Since being in the States for the past three weeks, I’ve eaten out a lot — Saltgrass Steakhouse, Alamo Cafe, Cracker Barrel (2x), Ruby Tuesday, Rising High Cafe, Olive Garden, El Fenix, La Madeline, Panera Bread (2x), Cattleman’s — and I have noticed something about their menus. Only two of these fine establishments featured little “V’s” to indicate vegetarian options: Rising High Cafe and Panera Bread. What a difference from restaurants in the UK where you can usually find at least one option that is vegetarian if not vegan (even if it is always risotto).

Instead, those other restaurants (the steakhouses excluded) had other symbols in their menus to indicate low-calorie or low-fat or even “healthy heart” options. But I am somewhat confused why none of these restaurants, save the two soup, salad, and sandwich lunch cafes would offer meals for vegetarians. Most of these are chain restaurants — and I mean, really? Olive Garden, an Italian restaurant, doesn’t offer any meat-free pasta dish?

I’m not vegetarian, but I do eat a mostly vegetarian diet at home. Partly because meat is expensive, I just prefer vegetables, think that it’s a healthier lifestyle, and because my boyfriend is vegetarian. I’m used to eating meat maybe once a week and this meat-heavy diet the past three and a half weeks is feeling very heavy indeed. I’ve found myself ordering only sides, asking for chicken or prosciutto to be left off the salad, ordering broccoli and cheddar soup only to be annoyed that it had bacon in that wasn’t in the description.

I am still baffled that these restaurants would go through the trouble to mark “healthy” or “low calorie” entrees and forget that purely vegetarian meals might be the healthiest and lowest calorie options of all! And those people who are trying to lose weight or feel healthy by choosing the “healthy” but still meat-heavy options might need to revisit the adage to “Eat your vegetables”.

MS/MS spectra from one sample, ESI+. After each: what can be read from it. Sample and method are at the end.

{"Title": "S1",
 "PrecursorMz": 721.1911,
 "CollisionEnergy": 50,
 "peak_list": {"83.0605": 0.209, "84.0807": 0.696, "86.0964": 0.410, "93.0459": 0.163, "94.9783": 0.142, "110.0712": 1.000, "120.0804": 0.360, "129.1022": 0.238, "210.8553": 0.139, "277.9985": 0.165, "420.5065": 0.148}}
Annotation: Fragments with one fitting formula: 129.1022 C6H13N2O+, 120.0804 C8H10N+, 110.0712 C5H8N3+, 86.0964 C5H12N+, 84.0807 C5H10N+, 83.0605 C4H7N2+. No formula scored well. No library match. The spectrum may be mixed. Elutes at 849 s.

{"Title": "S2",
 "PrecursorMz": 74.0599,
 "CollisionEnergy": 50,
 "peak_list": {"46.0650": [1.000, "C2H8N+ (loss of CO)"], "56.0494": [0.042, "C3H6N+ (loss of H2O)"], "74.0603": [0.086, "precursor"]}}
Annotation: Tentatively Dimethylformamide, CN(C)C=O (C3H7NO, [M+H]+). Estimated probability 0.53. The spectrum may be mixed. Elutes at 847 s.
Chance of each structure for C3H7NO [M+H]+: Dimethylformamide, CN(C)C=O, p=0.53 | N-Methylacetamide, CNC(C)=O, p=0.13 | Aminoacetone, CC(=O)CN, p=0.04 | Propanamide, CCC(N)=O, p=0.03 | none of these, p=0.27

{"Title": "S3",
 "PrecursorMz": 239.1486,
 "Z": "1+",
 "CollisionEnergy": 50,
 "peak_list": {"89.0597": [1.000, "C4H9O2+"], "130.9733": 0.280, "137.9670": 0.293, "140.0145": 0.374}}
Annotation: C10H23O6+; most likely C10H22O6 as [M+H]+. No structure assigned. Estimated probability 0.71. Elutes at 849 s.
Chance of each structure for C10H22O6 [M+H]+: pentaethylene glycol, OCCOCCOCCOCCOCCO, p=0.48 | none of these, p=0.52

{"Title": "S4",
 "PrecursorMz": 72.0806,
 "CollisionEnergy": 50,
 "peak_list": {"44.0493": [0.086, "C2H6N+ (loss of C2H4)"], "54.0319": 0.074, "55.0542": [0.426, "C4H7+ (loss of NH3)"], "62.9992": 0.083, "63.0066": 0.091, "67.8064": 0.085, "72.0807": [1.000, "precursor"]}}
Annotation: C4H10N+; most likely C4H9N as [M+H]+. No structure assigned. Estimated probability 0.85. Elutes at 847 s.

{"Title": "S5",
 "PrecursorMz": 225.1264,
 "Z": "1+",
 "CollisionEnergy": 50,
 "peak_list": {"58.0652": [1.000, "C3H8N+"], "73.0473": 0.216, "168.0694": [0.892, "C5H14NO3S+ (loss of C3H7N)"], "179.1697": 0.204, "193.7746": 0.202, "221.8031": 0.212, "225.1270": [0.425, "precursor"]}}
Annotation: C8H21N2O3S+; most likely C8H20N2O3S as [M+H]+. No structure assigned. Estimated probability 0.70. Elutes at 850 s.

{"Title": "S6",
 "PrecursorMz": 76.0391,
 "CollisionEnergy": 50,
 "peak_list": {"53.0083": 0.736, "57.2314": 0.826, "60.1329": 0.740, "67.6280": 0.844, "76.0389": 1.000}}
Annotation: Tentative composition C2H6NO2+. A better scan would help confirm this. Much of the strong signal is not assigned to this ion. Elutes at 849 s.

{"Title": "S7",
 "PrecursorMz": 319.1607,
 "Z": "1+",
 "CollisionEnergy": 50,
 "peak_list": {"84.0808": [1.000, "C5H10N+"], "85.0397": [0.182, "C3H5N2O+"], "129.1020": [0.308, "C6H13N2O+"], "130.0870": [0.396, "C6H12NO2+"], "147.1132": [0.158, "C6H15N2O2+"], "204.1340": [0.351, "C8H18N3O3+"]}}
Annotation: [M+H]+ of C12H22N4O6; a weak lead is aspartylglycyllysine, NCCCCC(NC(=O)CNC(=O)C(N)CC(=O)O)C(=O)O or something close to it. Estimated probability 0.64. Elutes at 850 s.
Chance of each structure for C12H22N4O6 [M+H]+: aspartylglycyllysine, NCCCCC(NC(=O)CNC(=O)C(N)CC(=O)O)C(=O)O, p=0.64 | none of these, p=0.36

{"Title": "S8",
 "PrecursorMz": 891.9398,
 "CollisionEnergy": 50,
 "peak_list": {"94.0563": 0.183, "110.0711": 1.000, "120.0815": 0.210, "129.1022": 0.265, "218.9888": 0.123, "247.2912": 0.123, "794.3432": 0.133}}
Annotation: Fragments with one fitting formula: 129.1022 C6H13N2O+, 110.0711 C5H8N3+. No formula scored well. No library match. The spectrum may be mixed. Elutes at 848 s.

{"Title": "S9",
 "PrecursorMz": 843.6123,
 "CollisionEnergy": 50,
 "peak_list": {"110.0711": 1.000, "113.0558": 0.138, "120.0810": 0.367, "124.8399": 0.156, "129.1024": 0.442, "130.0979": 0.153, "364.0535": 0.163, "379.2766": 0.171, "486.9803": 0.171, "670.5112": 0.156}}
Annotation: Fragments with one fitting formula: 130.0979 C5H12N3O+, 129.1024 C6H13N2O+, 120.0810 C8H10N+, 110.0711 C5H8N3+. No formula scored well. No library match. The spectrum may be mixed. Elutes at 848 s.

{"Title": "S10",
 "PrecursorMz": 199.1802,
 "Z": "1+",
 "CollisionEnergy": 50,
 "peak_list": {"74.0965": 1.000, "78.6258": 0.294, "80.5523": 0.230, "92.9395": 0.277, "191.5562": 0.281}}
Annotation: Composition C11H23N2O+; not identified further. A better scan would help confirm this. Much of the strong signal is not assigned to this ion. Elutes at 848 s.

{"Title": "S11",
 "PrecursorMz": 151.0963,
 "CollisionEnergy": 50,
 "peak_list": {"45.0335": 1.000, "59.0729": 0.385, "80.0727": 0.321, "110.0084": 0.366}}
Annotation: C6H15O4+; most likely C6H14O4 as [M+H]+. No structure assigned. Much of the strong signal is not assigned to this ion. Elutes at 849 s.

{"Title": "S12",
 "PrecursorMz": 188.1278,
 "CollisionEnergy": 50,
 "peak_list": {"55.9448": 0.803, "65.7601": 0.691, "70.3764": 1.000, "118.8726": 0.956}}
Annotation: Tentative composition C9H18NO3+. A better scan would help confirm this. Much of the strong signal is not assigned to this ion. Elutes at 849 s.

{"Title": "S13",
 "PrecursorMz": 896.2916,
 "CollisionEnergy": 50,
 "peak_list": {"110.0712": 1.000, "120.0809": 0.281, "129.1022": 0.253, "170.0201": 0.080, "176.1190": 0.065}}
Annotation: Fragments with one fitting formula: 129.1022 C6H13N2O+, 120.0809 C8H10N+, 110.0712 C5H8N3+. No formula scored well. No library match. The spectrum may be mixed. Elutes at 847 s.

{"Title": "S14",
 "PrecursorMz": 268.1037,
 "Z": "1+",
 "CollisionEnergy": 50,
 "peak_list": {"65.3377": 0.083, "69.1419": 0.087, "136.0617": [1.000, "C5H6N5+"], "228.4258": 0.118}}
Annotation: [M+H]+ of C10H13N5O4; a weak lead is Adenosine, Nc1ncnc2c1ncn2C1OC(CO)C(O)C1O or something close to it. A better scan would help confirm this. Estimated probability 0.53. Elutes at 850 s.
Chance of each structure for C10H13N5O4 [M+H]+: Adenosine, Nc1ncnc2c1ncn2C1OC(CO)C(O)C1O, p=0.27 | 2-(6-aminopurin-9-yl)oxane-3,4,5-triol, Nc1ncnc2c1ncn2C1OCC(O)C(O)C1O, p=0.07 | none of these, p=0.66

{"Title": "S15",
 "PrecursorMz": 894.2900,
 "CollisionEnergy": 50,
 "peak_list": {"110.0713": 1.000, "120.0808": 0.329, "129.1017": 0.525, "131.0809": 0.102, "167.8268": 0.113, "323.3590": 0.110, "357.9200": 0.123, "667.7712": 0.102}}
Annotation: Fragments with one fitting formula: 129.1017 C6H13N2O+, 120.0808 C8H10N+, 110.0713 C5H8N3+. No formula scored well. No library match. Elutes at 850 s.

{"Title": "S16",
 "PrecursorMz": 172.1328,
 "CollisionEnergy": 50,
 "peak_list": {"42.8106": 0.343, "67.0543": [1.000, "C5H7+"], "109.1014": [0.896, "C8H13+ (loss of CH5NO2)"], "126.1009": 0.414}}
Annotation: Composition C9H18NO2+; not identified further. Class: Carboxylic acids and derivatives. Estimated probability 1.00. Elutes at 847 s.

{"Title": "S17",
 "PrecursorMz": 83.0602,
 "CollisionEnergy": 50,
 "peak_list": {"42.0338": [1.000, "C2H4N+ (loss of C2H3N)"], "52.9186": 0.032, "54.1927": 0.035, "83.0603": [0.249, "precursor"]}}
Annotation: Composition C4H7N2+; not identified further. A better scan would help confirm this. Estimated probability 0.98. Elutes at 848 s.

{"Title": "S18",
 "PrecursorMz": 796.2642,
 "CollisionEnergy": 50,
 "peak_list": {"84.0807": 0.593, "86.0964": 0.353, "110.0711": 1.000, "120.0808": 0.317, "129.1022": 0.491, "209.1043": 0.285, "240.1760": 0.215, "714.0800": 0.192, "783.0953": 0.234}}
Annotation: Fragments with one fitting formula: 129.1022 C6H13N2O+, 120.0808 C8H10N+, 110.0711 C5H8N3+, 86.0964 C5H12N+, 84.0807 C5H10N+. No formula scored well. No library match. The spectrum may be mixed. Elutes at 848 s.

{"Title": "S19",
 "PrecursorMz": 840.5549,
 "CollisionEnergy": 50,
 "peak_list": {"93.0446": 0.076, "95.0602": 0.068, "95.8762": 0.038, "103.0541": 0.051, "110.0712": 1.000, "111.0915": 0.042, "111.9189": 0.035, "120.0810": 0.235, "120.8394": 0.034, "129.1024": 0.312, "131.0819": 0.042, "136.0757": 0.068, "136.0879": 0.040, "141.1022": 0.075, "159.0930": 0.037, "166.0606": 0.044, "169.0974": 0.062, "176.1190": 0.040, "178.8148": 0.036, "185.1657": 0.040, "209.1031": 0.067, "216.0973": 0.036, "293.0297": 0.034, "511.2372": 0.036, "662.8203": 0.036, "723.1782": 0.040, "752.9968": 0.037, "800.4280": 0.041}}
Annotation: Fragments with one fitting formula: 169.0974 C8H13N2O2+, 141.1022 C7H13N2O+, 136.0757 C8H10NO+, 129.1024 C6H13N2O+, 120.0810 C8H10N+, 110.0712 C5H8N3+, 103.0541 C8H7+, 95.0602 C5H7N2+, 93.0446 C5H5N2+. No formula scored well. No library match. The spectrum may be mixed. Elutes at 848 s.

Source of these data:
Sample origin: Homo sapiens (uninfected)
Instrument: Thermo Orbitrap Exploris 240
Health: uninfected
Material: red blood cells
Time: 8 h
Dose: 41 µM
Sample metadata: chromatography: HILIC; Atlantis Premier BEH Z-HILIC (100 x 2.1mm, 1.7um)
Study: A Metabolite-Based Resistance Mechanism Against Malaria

Granted, I know I have one of those frames and metabolisms that sheds pounds more quickly than it can gain them, but I will be glad to get back into being once more mostly-vegetarian and live in a country that accommodates such eating choices.

When in doubt…

Make soup.

I haven’t really kept up with grocery shopping the past week or two. I’ve been working long hours in the office so dinners were more likely to be from the chippy or panini place down the street. Tonight I pulled my meagre provisions out of the fridge and tried to decide what to do with them.

So what do you do with two large carrots and half a jar of roasted peppers? You make soup.

Two carrots, one and a half red bell peppers, 750ml of water, one vegetable bouillon cube, some lentils (I just finished a bag), and ground coriander, cumin, chili pepper, and lots of paprika. I like that red pepper countered the lentils so that the soup still came out orange.

It made enough for two. I know what lunch will be tomorrow…


This year was the first year I got to host Thanksgiving. Ros and I invited a bunch of mutual friends — well, we were limited to ten, as that is the maximum amount of people we can squeeze around the table. In attendance were representatives from Americaland, England, Germany, and Poland. It was an interesting meal to cater for four vegetarians and dairy free and various allergies, but we still had quite a feast!

In pictures:

(Autumnal decorations.)

(Lots of choices for beverages.)

(That would be me… carving the turkey.)

(L-R: Kalim, me, Sara, Anna, and Kristin.
Not pictured are Joanna, Allie, Peter, and Ros.)

(Pumpkin pie, apple tart, and chocolate pecan pie.)

Soup for a cold day

Roasted red pepper and sweet potato soup: